Acoustic Neuroma (Tumour of the 8th cranial nerve)

Anatomy and Physiology of the Ear Click here

The 8th cranial nerve is the nerve that serves the hearing and balance functions of the body. A tumour of the balance portion of this nerve (Acoustic neuroma) is a cause of a balance disorder.

Causes of a Tumour of the nerve of balance

An acoustic neuroma arises from the fibrous sheath of the nerve of balance (vestibular nerve) within the internal auditory canal.


The initial symptom of an acoustic neuroma is tinnitus (noise in the ear). Deafness appears later and so does vertigo. Occasionally the presentation is by a sudden deafness. The vertigo is usually a constant sense of imbalance. As the tumour grows in size, it presses on adjoining areas – cerebellum and brain stem. Pressure on the Cerebellar causes increasing imbalance, increasing tinnitus and increasing heraing loss. Pressure on the Brainstem causes various neurological problems.

Confirmation of the diagnosis

Pure tone Audiometry, Impedance bridge studies and vestibular (balance) tests. Electronystagmography is the gold standard by which the function of the balance organ is measured. An M.R.I.Scan of the brain will show a suspicious shadow occupying the internal audiitory canal and cerebello pontine angle.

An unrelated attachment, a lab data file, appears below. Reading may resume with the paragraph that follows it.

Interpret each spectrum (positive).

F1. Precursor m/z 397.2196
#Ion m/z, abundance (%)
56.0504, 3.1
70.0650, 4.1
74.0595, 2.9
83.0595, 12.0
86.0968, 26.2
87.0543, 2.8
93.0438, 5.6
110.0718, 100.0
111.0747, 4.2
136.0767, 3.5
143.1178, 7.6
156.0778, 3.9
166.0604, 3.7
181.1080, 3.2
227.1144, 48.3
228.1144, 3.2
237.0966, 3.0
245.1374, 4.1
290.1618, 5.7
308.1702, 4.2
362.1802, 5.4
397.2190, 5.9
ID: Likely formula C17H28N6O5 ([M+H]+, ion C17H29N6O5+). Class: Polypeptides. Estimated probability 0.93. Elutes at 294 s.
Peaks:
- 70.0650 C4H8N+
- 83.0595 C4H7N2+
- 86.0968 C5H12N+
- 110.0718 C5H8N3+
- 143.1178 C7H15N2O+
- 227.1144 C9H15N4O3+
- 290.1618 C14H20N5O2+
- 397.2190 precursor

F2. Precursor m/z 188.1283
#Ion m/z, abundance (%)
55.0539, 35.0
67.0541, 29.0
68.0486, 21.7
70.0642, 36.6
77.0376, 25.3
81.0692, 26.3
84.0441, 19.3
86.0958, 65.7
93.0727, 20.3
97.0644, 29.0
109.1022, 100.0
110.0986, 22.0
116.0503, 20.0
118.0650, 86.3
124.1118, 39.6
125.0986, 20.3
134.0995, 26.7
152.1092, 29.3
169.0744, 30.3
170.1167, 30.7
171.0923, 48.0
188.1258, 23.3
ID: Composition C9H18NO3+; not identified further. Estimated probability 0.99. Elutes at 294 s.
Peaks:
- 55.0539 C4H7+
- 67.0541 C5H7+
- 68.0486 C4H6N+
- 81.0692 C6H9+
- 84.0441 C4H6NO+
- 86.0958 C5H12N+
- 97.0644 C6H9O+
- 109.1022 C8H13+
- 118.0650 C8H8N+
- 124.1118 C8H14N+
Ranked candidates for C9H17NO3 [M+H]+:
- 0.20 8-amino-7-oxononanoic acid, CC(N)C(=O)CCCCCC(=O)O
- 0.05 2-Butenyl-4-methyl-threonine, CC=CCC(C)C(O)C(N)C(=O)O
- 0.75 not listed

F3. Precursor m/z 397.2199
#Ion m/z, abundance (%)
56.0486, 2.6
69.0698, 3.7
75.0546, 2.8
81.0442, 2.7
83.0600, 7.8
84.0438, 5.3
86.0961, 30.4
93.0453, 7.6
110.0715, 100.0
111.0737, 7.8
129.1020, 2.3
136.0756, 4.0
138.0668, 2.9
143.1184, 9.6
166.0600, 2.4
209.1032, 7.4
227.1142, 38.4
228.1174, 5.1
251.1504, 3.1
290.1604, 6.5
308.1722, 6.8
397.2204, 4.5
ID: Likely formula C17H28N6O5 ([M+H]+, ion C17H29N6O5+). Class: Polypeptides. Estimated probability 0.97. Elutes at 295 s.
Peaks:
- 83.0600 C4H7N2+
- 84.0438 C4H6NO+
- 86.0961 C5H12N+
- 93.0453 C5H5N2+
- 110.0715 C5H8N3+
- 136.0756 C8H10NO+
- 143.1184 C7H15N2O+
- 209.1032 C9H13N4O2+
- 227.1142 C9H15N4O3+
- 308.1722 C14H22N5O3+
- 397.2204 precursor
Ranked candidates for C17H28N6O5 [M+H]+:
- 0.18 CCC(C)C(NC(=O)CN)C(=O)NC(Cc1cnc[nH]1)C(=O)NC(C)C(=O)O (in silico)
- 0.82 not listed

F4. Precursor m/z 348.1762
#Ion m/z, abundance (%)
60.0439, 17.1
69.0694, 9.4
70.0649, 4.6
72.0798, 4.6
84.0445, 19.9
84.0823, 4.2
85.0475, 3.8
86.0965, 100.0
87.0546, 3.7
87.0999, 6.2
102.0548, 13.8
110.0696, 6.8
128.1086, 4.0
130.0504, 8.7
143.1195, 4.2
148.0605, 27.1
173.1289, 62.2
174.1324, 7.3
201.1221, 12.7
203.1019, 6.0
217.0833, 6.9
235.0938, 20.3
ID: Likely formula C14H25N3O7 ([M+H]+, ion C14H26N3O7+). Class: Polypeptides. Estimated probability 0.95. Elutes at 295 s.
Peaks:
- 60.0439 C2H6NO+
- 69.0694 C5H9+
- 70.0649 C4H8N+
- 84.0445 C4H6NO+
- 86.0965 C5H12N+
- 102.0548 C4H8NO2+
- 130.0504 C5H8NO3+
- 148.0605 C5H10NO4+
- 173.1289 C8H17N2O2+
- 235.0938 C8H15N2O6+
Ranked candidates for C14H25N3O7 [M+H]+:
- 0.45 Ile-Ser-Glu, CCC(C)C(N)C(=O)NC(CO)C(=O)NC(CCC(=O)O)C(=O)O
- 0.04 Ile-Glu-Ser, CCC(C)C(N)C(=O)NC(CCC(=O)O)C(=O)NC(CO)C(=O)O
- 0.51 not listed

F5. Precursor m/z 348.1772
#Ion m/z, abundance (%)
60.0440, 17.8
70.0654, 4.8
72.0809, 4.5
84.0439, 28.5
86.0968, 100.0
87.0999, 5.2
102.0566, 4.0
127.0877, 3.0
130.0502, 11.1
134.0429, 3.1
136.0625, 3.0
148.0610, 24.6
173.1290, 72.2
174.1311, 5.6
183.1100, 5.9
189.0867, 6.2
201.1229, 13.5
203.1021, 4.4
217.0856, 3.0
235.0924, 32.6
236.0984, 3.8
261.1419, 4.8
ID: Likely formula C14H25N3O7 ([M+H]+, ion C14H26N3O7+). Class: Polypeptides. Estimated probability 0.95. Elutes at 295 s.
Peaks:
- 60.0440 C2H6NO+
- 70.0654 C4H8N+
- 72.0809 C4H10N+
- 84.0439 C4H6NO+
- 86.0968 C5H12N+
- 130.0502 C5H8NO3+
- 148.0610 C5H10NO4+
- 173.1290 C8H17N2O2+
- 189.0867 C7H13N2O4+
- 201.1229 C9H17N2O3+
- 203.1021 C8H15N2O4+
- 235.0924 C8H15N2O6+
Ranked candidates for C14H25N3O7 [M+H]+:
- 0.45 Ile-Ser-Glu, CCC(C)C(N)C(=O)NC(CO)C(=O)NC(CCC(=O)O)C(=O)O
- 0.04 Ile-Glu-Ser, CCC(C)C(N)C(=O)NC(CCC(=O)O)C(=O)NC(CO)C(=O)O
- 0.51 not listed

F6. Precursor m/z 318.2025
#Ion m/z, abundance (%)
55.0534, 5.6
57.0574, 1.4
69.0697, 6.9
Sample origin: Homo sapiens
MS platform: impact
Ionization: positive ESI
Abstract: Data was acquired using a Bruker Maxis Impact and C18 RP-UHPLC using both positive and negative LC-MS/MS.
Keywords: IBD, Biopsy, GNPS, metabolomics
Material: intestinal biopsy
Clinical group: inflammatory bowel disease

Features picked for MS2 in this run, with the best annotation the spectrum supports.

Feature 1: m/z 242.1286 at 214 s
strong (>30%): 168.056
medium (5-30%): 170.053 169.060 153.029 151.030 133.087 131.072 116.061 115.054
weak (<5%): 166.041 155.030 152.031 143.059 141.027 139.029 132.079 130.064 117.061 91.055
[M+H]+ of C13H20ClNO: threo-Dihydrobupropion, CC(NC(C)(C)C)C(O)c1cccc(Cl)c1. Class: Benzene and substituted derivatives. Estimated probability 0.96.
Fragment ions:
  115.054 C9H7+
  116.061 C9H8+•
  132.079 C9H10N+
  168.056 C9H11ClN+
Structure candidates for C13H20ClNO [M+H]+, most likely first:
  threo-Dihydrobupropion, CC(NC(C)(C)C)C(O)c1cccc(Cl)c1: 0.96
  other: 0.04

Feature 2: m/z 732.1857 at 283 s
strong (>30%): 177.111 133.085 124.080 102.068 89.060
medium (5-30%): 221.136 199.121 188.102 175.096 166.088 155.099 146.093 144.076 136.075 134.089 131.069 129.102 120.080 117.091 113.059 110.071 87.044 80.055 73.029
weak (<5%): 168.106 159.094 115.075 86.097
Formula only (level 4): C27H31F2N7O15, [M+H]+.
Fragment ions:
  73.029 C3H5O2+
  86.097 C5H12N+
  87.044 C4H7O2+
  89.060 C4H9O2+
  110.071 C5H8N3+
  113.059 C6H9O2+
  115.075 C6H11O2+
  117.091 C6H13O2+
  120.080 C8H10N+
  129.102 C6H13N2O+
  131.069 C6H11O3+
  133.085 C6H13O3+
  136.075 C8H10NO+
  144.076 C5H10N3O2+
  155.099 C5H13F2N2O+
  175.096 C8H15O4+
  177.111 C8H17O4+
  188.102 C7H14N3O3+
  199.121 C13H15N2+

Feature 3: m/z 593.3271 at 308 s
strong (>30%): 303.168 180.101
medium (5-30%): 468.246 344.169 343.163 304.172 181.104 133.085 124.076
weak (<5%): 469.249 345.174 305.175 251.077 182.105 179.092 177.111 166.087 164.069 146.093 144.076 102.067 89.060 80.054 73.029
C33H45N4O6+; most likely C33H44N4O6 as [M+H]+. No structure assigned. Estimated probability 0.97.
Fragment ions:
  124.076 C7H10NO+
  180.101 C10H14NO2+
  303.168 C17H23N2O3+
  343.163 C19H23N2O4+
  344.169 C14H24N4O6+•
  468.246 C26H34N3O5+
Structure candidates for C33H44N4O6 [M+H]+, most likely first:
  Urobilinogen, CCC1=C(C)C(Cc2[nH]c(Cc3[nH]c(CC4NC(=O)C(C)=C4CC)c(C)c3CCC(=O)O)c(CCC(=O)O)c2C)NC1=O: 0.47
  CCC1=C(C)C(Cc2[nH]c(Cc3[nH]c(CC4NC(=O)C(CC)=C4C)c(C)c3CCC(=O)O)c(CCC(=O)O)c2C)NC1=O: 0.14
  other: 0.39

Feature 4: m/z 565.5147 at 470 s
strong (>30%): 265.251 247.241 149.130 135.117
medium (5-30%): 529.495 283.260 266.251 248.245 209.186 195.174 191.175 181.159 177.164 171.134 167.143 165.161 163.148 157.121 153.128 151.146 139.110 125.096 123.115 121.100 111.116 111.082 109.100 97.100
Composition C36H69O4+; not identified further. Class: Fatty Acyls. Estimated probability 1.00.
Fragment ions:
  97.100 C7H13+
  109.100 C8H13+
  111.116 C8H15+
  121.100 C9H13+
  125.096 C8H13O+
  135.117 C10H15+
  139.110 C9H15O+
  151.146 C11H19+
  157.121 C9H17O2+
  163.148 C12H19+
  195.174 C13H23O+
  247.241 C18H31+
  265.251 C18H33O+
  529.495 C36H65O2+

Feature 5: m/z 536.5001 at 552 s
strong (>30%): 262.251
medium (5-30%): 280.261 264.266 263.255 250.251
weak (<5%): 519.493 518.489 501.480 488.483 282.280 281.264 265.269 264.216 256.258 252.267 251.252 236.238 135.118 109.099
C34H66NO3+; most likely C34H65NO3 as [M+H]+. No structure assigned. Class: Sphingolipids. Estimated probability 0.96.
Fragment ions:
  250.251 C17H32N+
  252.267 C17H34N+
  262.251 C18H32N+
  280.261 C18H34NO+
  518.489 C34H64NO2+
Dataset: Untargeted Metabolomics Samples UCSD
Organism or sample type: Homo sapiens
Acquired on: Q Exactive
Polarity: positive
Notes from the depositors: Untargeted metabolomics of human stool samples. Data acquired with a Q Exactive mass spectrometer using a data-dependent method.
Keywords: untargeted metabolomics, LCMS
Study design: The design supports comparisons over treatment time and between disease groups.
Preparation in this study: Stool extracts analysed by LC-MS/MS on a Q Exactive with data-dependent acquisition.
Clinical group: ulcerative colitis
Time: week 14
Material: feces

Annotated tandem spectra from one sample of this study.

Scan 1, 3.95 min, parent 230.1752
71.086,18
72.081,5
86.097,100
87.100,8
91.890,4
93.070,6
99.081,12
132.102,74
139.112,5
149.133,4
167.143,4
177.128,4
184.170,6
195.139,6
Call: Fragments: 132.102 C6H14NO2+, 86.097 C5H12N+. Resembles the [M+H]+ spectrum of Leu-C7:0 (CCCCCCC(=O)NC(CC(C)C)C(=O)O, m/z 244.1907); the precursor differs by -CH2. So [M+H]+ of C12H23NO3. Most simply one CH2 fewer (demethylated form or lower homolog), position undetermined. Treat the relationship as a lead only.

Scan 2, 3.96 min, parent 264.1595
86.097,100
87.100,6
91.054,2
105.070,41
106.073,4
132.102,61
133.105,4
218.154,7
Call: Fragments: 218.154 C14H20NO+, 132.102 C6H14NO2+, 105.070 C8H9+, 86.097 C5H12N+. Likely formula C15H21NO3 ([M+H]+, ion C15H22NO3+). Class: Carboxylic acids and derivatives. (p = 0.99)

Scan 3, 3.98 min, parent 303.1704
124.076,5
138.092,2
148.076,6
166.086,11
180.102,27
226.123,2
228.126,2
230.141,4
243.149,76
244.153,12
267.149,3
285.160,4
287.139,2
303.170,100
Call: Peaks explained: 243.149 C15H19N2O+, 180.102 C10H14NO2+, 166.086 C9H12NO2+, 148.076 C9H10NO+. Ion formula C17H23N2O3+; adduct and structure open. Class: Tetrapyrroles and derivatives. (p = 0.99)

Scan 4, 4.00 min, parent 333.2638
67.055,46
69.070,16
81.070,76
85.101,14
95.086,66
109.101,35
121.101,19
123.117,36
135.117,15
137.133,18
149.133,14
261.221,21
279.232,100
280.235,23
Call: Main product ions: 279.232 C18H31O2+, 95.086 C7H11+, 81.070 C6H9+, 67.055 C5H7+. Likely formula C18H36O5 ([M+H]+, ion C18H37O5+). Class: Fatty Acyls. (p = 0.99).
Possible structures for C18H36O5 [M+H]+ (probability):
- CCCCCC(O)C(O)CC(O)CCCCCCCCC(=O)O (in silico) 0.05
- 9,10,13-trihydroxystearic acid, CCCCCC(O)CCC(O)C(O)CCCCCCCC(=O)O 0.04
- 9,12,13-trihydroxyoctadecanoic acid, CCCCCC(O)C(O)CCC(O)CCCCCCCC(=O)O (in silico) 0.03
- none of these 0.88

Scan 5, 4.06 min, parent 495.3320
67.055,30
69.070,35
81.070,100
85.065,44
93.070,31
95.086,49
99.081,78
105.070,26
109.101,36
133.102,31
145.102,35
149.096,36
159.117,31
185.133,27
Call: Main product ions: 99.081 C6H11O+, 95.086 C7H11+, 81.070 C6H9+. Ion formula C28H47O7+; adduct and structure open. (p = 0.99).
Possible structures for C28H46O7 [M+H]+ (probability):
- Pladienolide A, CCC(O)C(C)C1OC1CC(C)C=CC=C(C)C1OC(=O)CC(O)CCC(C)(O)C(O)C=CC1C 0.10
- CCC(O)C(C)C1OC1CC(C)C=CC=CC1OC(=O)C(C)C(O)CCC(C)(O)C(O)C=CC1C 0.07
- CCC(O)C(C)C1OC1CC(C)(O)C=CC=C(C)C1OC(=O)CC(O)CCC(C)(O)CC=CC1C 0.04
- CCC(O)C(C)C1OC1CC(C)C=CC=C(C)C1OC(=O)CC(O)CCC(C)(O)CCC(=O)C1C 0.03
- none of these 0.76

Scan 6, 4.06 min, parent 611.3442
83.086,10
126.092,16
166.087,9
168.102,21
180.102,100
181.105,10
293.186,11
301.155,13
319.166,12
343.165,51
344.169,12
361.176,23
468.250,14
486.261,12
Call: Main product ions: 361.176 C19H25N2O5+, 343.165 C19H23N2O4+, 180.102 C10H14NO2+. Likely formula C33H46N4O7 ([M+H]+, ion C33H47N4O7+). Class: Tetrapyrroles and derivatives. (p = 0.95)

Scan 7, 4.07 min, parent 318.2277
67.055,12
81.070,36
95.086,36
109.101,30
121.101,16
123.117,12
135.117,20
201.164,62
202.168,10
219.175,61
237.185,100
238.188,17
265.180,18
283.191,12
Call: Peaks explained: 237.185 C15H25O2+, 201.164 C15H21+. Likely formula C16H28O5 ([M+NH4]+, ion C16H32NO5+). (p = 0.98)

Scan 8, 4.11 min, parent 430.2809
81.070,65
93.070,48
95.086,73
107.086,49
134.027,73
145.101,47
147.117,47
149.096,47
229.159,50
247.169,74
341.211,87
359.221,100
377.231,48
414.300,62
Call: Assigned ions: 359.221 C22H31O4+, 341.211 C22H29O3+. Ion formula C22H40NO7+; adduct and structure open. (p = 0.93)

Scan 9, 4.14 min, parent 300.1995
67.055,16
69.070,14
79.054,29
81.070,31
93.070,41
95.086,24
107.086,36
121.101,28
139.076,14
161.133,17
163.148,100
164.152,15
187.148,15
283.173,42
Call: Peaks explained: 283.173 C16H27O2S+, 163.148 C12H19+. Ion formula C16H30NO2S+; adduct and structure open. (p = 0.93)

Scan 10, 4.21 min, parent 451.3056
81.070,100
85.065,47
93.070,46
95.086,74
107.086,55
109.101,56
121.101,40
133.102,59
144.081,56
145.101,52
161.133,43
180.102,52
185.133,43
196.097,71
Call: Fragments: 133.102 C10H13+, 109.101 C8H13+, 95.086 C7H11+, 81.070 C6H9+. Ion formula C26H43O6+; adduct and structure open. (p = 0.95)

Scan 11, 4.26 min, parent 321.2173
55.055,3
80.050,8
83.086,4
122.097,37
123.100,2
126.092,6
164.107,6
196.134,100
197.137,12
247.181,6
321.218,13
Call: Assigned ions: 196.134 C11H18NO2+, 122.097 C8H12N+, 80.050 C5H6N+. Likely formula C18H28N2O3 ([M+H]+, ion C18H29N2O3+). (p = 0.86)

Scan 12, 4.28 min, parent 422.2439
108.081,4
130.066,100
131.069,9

How is it treated?

Early diagnosis is extremely important as the treatment is surgical removal of the tumour. Every case of noise in th ear should be properly investigated by Pure tone Audiometry, Impedance bridge studies and vestibular (balance) tests. Electronystagmography. The sooner this is done, the better, since this the tumour grows in a closed space, next to vital brain stem structures responsible for cardiac function and respiration and the larger it is, the more difficult it is to remove. There is no place for medical treatment.

Vestibular Rehabil Exercises Click here

Precautions during vertgo attacks Click here

Results of Audio – Vestibular investigations of a patient with Right Acoustic Neuroma

Pure Tone Audiogram showing a moderately severe to severe sensori neural hearing loss in the Right ear

Electro Nystagmography recordings of a patient with a Right Acoustic Neuroma

Recordings of the Caloric test

Right ear warm stimulus

Right ear cold stimulus

Left ear warm stimulus

Left ear cold stimulus

Recordings of right and left ear caloric responses for frequency calulations